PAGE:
Prospects for new Graduates from College in 2011
The New York Times is running a piece entitled Many With New College Degree Find The Job Market Humbling. It appears that since the economic decline many graduates have been forced to take jobs at lower pay. The article notes that the average starting salary for a recent graduate dropped from $30,000 to $27,000 citing this survey from Rutgers. The article goes on:
Of course, these are the lucky ones — the graduates who found a job. Among the members of the class of 2010, just 56 percent had held at least one job by this spring, when the survey was conducted. That compares with 90 percent of graduates from the classes of 2006 and 2007. (Some have gone for further education or opted out of the labor force, while many are still pounding the pavement.)
Indeed it seems the prospects of many graduates looks bleak. The article goes on to explain that many graduates are working in fields completely unrelated to their major and/or working in fields that don't even require education at all.
While all of that is certainly worrisome I believe the article does give some sound advice towards the end.
Going back to school does offer the possibility of joining the labor force when the economy is better. Unemployment rates are also generally lower for people with advanced schooling.
And while young people who have weathered a tough job market may shy from risks during their careers, the best way to nullify an unlucky graduation date is to change jobs when you can, says Till von Wachter, an economist at Columbia.
“If you don’t move within five years of graduating, for some reason you get stuck where you are. That’s just an empirical finding,” Mr. von Wachter said. “By your late 20s, you’re often married, and have a family and have a house. You stop the active pattern of moving jobs.”
Personal experience says this is sound advice. Going to school is certainly a risk. There is no guarantee that by the time you graduate job prospects will be any better, yet doing so can open doors that are shut to anyone else. My wife, for instance, entered a field that requires not only a college degree, but a masters degree in that field. So while there was no guarantee she did end up in field where, despite the downturn in the economy, prospects are high. My advice here is to only choose this option if you are certain what you want to do with that degree. Going for more schooling just to delay the inevitable won't solve your problem and will only mount more debt. But if you are focused and getting a degree for a specific purpose/job then it will likely end in success.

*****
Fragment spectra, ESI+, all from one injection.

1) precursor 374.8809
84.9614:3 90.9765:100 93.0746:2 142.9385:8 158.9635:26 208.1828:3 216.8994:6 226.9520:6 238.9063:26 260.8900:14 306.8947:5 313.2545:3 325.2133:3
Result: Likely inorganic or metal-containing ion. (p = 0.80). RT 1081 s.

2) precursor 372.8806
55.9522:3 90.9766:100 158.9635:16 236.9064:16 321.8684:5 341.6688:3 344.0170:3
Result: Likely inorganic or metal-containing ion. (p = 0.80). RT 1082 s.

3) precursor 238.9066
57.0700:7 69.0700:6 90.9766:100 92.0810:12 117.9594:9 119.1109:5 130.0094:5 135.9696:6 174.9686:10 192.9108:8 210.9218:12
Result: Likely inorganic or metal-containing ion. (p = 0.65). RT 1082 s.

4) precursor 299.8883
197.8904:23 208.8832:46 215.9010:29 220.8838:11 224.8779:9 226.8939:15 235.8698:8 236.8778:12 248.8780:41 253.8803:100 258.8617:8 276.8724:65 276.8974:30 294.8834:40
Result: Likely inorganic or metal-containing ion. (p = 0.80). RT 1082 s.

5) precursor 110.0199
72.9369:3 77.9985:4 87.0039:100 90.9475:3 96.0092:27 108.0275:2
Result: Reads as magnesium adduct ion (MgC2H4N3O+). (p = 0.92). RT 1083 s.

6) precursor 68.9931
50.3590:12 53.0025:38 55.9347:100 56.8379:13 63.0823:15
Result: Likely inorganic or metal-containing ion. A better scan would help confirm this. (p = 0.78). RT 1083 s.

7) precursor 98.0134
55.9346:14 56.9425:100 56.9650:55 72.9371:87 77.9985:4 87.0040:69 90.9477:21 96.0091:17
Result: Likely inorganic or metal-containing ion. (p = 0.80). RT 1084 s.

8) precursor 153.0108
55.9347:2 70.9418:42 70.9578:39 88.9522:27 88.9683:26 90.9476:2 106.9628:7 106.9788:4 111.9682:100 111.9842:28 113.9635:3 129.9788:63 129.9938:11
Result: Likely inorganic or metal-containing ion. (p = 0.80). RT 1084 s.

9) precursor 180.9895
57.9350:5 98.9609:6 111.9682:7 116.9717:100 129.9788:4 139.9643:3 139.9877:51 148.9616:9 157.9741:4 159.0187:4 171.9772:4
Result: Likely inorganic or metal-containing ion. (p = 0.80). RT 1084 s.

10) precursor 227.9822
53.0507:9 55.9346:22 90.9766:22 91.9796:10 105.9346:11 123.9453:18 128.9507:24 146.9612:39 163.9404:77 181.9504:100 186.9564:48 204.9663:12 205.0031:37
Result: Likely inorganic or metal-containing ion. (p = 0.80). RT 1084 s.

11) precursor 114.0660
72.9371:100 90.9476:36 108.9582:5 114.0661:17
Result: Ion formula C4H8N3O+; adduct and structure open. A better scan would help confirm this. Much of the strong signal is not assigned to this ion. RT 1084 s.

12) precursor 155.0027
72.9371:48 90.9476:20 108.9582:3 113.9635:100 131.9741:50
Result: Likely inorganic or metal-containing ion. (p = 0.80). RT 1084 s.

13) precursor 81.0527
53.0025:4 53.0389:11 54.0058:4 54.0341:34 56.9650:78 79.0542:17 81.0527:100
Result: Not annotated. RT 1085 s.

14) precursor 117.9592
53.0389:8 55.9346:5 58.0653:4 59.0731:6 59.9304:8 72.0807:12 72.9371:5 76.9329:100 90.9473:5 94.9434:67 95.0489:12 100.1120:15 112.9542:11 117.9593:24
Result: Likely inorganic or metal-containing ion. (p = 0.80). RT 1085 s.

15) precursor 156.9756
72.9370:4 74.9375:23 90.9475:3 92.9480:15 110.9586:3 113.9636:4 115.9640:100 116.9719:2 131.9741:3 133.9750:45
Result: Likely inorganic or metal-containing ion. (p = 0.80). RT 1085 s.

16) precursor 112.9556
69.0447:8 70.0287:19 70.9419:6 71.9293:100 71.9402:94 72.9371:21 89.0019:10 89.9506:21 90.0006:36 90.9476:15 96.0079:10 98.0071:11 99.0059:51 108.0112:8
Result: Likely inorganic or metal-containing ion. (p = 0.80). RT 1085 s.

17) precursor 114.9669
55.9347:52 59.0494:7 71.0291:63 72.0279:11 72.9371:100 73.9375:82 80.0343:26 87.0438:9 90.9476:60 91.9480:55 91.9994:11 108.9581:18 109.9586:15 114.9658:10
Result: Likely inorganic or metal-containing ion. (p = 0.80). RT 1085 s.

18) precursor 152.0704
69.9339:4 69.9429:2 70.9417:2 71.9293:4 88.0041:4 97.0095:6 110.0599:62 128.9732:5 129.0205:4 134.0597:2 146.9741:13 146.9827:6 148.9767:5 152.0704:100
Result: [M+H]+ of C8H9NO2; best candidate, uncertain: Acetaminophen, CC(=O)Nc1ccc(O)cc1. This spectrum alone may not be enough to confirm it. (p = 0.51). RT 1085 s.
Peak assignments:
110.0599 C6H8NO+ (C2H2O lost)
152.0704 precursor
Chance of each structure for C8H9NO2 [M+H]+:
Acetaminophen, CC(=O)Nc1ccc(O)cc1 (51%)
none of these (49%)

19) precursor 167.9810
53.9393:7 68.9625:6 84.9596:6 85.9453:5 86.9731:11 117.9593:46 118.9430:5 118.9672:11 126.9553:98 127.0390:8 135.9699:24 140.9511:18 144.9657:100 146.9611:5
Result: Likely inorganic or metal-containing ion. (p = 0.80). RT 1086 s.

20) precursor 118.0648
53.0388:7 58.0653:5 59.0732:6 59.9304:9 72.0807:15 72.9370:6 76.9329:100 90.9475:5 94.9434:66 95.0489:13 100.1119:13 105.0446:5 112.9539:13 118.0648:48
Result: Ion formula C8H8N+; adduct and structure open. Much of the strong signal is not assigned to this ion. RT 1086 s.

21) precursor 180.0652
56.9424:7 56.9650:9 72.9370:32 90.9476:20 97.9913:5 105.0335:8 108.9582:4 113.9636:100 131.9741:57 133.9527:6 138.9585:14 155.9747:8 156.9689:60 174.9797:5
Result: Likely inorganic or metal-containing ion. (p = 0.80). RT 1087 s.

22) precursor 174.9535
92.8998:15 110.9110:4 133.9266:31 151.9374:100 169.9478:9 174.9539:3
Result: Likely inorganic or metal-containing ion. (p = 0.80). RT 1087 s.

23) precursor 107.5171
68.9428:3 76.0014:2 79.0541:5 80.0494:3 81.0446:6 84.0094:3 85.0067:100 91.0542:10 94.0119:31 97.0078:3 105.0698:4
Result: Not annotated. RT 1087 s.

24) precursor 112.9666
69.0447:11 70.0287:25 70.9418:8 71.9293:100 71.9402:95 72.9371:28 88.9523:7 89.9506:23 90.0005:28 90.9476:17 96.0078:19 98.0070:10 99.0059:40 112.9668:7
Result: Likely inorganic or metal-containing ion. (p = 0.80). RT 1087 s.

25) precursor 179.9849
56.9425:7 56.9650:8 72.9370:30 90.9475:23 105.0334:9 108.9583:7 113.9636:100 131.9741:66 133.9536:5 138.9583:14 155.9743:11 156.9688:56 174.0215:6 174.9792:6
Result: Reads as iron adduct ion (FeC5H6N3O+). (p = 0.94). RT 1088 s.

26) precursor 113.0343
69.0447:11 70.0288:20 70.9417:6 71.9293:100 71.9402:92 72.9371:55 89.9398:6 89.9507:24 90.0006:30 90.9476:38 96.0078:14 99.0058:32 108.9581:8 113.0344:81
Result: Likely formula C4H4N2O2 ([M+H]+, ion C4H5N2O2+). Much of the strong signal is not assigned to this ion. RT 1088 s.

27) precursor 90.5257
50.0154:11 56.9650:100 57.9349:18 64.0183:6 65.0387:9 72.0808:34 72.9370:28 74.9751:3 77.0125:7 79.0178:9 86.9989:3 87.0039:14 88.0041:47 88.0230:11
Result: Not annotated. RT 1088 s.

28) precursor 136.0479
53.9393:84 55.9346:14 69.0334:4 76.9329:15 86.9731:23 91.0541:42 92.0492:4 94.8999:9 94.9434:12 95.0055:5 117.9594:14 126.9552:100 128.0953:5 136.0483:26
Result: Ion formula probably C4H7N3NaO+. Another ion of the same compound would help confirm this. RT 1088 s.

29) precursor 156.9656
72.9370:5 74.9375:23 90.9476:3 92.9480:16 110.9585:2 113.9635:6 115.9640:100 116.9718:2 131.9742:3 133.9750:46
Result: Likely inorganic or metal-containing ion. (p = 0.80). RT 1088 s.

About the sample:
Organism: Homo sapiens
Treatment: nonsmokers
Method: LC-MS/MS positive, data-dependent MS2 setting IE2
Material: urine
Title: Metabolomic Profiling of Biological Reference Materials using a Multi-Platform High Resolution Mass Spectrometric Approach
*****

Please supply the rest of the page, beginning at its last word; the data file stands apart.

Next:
And finally taking the risk and moving. I've given this advice to friends before. Living in IL was easy for me, I grew up there, but moving was the biggest risk I ever took. We packed our bags and headed for Boston. At the time I didn't even have a job. My parents thought it was a doomed decision and overall the risk was extremely high. I landed a job half way between IL and Boston, God is good. And in the end this has been the best decision for my career. Boston has so many more opportunities and I've broken through the entry level into higher positions. That said my story didn't have to end this way. It could have turned out different. I was moving just as the economy was tanking and a risk wouldn't be a risk without some ones story ending very differently. Still with the risk comes the reward. Sometimes you just have to jump and watch God work. I'm certain that while life was comfortable in IL if I hadn't have moved I would have gotten stuck with fewer opportunities then I have now.
To the 2011 grad God is is good. He'll take care of you if you trust in him. But don't be afraid to take risks. Don't be afraid to move to that unknown place or take that job. Sometimes you just have to jump and see where you land. May God bless.